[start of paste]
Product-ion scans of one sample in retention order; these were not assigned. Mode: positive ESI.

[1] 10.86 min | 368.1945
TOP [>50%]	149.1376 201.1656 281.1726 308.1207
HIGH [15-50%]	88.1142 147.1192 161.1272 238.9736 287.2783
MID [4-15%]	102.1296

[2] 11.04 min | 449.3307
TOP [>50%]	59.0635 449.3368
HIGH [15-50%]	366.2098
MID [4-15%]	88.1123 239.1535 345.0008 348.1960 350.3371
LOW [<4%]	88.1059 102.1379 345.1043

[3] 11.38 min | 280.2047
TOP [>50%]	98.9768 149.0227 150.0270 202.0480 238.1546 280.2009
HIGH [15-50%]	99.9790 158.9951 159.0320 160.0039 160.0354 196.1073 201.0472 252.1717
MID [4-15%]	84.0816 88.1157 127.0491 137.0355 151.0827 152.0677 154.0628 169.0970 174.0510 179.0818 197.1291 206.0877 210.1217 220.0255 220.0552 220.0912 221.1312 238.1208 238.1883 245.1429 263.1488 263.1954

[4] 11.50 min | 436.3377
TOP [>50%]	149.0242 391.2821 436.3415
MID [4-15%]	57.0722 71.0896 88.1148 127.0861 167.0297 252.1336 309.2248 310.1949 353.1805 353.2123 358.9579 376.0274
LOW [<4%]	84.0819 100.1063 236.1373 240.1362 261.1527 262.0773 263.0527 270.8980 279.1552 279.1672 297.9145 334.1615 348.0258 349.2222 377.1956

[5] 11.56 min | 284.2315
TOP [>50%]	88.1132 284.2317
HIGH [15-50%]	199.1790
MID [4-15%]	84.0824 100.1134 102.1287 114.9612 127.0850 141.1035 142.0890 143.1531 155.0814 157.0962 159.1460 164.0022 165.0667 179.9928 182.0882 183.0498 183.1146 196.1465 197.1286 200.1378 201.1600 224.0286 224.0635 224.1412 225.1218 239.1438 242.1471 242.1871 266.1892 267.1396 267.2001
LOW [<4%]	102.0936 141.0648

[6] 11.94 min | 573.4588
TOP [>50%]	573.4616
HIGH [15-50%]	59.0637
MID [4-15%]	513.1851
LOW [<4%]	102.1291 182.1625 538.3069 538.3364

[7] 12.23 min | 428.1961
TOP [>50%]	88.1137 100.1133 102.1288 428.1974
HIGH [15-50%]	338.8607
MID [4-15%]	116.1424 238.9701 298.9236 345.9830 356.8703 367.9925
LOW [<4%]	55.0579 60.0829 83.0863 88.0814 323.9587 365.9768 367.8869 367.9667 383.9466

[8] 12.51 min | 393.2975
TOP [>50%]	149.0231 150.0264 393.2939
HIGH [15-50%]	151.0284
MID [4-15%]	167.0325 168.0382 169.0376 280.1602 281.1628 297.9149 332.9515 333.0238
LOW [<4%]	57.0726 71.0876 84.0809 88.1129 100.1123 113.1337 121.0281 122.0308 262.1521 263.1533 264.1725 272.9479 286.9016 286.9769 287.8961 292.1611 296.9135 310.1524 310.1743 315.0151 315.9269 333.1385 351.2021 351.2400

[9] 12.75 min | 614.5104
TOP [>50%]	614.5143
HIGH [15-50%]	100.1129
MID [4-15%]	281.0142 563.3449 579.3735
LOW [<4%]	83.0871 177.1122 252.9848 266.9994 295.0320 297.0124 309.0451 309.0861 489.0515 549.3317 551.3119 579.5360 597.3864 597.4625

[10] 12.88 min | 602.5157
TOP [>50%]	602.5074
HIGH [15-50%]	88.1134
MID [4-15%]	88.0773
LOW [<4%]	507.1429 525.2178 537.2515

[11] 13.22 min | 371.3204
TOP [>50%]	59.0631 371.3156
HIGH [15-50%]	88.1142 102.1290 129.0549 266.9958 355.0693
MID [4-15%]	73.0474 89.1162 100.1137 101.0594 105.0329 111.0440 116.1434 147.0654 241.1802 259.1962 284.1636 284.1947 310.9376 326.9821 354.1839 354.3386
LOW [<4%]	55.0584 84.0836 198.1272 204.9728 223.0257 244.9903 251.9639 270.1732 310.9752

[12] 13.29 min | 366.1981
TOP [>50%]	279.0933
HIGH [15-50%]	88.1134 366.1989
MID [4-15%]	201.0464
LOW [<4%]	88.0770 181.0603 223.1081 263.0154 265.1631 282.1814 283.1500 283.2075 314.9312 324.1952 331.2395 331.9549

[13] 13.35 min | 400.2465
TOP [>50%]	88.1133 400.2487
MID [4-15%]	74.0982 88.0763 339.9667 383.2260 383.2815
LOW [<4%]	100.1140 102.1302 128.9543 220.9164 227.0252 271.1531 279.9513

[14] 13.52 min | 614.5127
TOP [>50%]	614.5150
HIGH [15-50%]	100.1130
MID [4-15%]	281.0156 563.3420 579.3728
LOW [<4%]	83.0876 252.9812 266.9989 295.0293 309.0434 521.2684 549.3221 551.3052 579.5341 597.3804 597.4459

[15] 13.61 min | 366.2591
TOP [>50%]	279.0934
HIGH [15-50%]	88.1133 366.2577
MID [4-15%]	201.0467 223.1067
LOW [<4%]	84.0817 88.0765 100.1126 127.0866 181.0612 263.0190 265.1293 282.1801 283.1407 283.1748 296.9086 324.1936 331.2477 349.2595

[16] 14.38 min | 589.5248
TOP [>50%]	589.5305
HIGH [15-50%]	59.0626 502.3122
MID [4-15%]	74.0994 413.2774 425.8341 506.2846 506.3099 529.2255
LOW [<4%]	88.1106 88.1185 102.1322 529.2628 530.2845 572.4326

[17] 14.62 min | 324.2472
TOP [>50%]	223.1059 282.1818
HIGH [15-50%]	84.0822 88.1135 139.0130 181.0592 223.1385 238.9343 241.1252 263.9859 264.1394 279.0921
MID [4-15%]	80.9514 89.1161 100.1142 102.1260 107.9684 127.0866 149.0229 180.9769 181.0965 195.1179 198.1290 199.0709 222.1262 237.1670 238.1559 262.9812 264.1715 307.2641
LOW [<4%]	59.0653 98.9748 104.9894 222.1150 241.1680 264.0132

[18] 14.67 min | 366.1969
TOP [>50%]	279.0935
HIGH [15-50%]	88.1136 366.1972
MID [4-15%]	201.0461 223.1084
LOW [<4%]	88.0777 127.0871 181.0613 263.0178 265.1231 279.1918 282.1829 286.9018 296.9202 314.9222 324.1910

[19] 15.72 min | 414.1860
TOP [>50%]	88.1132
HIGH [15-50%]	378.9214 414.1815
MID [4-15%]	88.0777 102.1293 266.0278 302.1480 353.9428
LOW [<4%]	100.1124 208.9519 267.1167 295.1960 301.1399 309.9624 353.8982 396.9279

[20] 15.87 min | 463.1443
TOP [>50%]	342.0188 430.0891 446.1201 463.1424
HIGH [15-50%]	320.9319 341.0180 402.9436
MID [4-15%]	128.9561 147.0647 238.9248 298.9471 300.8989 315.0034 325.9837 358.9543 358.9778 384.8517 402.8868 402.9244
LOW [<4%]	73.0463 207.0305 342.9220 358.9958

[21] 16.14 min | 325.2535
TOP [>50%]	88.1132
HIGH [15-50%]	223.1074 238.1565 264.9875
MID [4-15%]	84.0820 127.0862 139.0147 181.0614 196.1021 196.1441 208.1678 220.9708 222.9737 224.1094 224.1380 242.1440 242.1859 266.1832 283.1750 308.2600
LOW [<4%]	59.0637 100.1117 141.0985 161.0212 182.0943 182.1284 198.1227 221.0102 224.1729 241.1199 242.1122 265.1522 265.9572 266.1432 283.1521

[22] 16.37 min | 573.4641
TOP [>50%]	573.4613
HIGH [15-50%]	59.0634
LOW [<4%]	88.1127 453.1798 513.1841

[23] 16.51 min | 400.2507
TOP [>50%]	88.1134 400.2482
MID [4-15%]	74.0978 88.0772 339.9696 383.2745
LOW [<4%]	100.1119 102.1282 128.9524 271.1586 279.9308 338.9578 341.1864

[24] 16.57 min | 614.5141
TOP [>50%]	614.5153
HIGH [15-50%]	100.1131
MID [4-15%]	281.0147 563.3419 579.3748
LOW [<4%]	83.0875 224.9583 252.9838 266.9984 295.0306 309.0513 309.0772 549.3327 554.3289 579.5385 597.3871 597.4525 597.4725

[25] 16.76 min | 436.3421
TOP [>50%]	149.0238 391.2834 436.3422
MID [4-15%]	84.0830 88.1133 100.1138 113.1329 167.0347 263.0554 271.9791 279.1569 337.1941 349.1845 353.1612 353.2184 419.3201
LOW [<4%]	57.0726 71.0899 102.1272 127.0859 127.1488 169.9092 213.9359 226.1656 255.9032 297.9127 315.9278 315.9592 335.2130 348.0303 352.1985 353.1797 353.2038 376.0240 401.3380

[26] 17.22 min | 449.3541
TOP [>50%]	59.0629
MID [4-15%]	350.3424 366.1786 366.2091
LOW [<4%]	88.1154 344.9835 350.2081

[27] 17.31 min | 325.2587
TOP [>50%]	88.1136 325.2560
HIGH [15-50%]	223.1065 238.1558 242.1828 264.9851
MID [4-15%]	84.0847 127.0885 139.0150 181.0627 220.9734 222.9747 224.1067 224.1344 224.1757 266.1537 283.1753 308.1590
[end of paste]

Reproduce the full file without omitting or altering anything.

Product-ion scans of one sample in retention order; these were not assigned. Mode: positive ESI.

[1] 10.86 min | 368.1945
TOP [>50%]	149.1376 201.1656 281.1726 308.1207
HIGH [15-50%]	88.1142 147.1192 161.1272 238.9736 287.2783
MID [4-15%]	102.1296

[2] 11.04 min | 449.3307
TOP [>50%]	59.0635 449.3368
HIGH [15-50%]	366.2098
MID [4-15%]	88.1123 239.1535 345.0008 348.1960 350.3371
LOW [<4%]	88.1059 102.1379 345.1043

[3] 11.38 min | 280.2047
TOP [>50%]	98.9768 149.0227 150.0270 202.0480 238.1546 280.2009
HIGH [15-50%]	99.9790 158.9951 159.0320 160.0039 160.0354 196.1073 201.0472 252.1717
MID [4-15%]	84.0816 88.1157 127.0491 137.0355 151.0827 152.0677 154.0628 169.0970 174.0510 179.0818 197.1291 206.0877 210.1217 220.0255 220.0552 220.0912 221.1312 238.1208 238.1883 245.1429 263.1488 263.1954

[4] 11.50 min | 436.3377
TOP [>50%]	149.0242 391.2821 436.3415
MID [4-15%]	57.0722 71.0896 88.1148 127.0861 167.0297 252.1336 309.2248 310.1949 353.1805 353.2123 358.9579 376.0274
LOW [<4%]	84.0819 100.1063 236.1373 240.1362 261.1527 262.0773 263.0527 270.8980 279.1552 279.1672 297.9145 334.1615 348.0258 349.2222 377.1956

[5] 11.56 min | 284.2315
TOP [>50%]	88.1132 284.2317
HIGH [15-50%]	199.1790
MID [4-15%]	84.0824 100.1134 102.1287 114.9612 127.0850 141.1035 142.0890 143.1531 155.0814 157.0962 159.1460 164.0022 165.0667 179.9928 182.0882 183.0498 183.1146 196.1465 197.1286 200.1378 201.1600 224.0286 224.0635 224.1412 225.1218 239.1438 242.1471 242.1871 266.1892 267.1396 267.2001
LOW [<4%]	102.0936 141.0648

[6] 11.94 min | 573.4588
TOP [>50%]	573.4616
HIGH [15-50%]	59.0637
MID [4-15%]	513.1851
LOW [<4%]	102.1291 182.1625 538.3069 538.3364

[7] 12.23 min | 428.1961
TOP [>50%]	88.1137 100.1133 102.1288 428.1974
HIGH [15-50%]	338.8607
MID [4-15%]	116.1424 238.9701 298.9236 345.9830 356.8703 367.9925
LOW [<4%]	55.0579 60.0829 83.0863 88.0814 323.9587 365.9768 367.8869 367.9667 383.9466

[8] 12.51 min | 393.2975
TOP [>50%]	149.0231 150.0264 393.2939
HIGH [15-50%]	151.0284
MID [4-15%]	167.0325 168.0382 169.0376 280.1602 281.1628 297.9149 332.9515 333.0238
LOW [<4%]	57.0726 71.0876 84.0809 88.1129 100.1123 113.1337 121.0281 122.0308 262.1521 263.1533 264.1725 272.9479 286.9016 286.9769 287.8961 292.1611 296.9135 310.1524 310.1743 315.0151 315.9269 333.1385 351.2021 351.2400

[9] 12.75 min | 614.5104
TOP [>50%]	614.5143
HIGH [15-50%]	100.1129
MID [4-15%]	281.0142 563.3449 579.3735
LOW [<4%]	83.0871 177.1122 252.9848 266.9994 295.0320 297.0124 309.0451 309.0861 489.0515 549.3317 551.3119 579.5360 597.3864 597.4625

[10] 12.88 min | 602.5157
TOP [>50%]	602.5074
HIGH [15-50%]	88.1134
MID [4-15%]	88.0773
LOW [<4%]	507.1429 525.2178 537.2515

[11] 13.22 min | 371.3204
TOP [>50%]	59.0631 371.3156
HIGH [15-50%]	88.1142 102.1290 129.0549 266.9958 355.0693
MID [4-15%]	73.0474 89.1162 100.1137 101.0594 105.0329 111.0440 116.1434 147.0654 241.1802 259.1962 284.1636 284.1947 310.9376 326.9821 354.1839 354.3386
LOW [<4%]	55.0584 84.0836 198.1272 204.9728 223.0257 244.9903 251.9639 270.1732 310.9752

[12] 13.29 min | 366.1981
TOP [>50%]	279.0933
HIGH [15-50%]	88.1134 366.1989
MID [4-15%]	201.0464
LOW [<4%]	88.0770 181.0603 223.1081 263.0154 265.1631 282.1814 283.1500 283.2075 314.9312 324.1952 331.2395 331.9549

[13] 13.35 min | 400.2465
TOP [>50%]	88.1133 400.2487
MID [4-15%]	74.0982 88.0763 339.9667 383.2260 383.2815
LOW [<4%]	100.1140 102.1302 128.9543 220.9164 227.0252 271.1531 279.9513

[14] 13.52 min | 614.5127
TOP [>50%]	614.5150
HIGH [15-50%]	100.1130
MID [4-15%]	281.0156 563.3420 579.3728
LOW [<4%]	83.0876 252.9812 266.9989 295.0293 309.0434 521.2684 549.3221 551.3052 579.5341 597.3804 597.4459

[15] 13.61 min | 366.2591
TOP [>50%]	279.0934
HIGH [15-50%]	88.1133 366.2577
MID [4-15%]	201.0467 223.1067
LOW [<4%]	84.0817 88.0765 100.1126 127.0866 181.0612 263.0190 265.1293 282.1801 283.1407 283.1748 296.9086 324.1936 331.2477 349.2595

[16] 14.38 min | 589.5248
TOP [>50%]	589.5305
HIGH [15-50%]	59.0626 502.3122
MID [4-15%]	74.0994 413.2774 425.8341 506.2846 506.3099 529.2255
LOW [<4%]	88.1106 88.1185 102.1322 529.2628 530.2845 572.4326

[17] 14.62 min | 324.2472
TOP [>50%]	223.1059 282.1818
HIGH [15-50%]	84.0822 88.1135 139.0130 181.0592 223.1385 238.9343 241.1252 263.9859 264.1394 279.0921
MID [4-15%]	80.9514 89.1161 100.1142 102.1260 107.9684 127.0866 149.0229 180.9769 181.0965 195.1179 198.1290 199.0709 222.1262 237.1670 238.1559 262.9812 264.1715 307.2641
LOW [<4%]	59.0653 98.9748 104.9894 222.1150 241.1680 264.0132

[18] 14.67 min | 366.1969
TOP [>50%]	279.0935
HIGH [15-50%]	88.1136 366.1972
MID [4-15%]	201.0461 223.1084
LOW [<4%]	88.0777 127.0871 181.0613 263.0178 265.1231 279.1918 282.1829 286.9018 296.9202 314.9222 324.1910

[19] 15.72 min | 414.1860
TOP [>50%]	88.1132
HIGH [15-50%]	378.9214 414.1815
MID [4-15%]	88.0777 102.1293 266.0278 302.1480 353.9428
LOW [<4%]	100.1124 208.9519 267.1167 295.1960 301.1399 309.9624 353.8982 396.9279

[20] 15.87 min | 463.1443
TOP [>50%]	342.0188 430.0891 446.1201 463.1424
HIGH [15-50%]	320.9319 341.0180 402.9436
MID [4-15%]	128.9561 147.0647 238.9248 298.9471 300.8989 315.0034 325.9837 358.9543 358.9778 384.8517 402.8868 402.9244
LOW [<4%]	73.0463 207.0305 342.9220 358.9958

[21] 16.14 min | 325.2535
TOP [>50%]	88.1132
HIGH [15-50%]	223.1074 238.1565 264.9875
MID [4-15%]	84.0820 127.0862 139.0147 181.0614 196.1021 196.1441 208.1678 220.9708 222.9737 224.1094 224.1380 242.1440 242.1859 266.1832 283.1750 308.2600
LOW [<4%]	59.0637 100.1117 141.0985 161.0212 182.0943 182.1284 198.1227 221.0102 224.1729 241.1199 242.1122 265.1522 265.9572 266.1432 283.1521

[22] 16.37 min | 573.4641
TOP [>50%]	573.4613
HIGH [15-50%]	59.0634
LOW [<4%]	88.1127 453.1798 513.1841

[23] 16.51 min | 400.2507
TOP [>50%]	88.1134 400.2482
MID [4-15%]	74.0978 88.0772 339.9696 383.2745
LOW [<4%]	100.1119 102.1282 128.9524 271.1586 279.9308 338.9578 341.1864

[24] 16.57 min | 614.5141
TOP [>50%]	614.5153
HIGH [15-50%]	100.1131
MID [4-15%]	281.0147 563.3419 579.3748
LOW [<4%]	83.0875 224.9583 252.9838 266.9984 295.0306 309.0513 309.0772 549.3327 554.3289 579.5385 597.3871 597.4525 597.4725

[25] 16.76 min | 436.3421
TOP [>50%]	149.0238 391.2834 436.3422
MID [4-15%]	84.0830 88.1133 100.1138 113.1329 167.0347 263.0554 271.9791 279.1569 337.1941 349.1845 353.1612 353.2184 419.3201
LOW [<4%]	57.0726 71.0899 102.1272 127.0859 127.1488 169.9092 213.9359 226.1656 255.9032 297.9127 315.9278 315.9592 335.2130 348.0303 352.1985 353.1797 353.2038 376.0240 401.3380

[26] 17.22 min | 449.3541
TOP [>50%]	59.0629
MID [4-15%]	350.3424 366.1786 366.2091
LOW [<4%]	88.1154 344.9835 350.2081

[27] 17.31 min | 325.2587
TOP [>50%]	88.1136 325.2560
HIGH [15-50%]	223.1065 238.1558 242.1828 264.9851
MID [4-15%]	84.0847 127.0885 139.0150 181.0627 220.9734 222.9747 224.1067 224.1344 224.1757 266.1537 283.1753 308.1590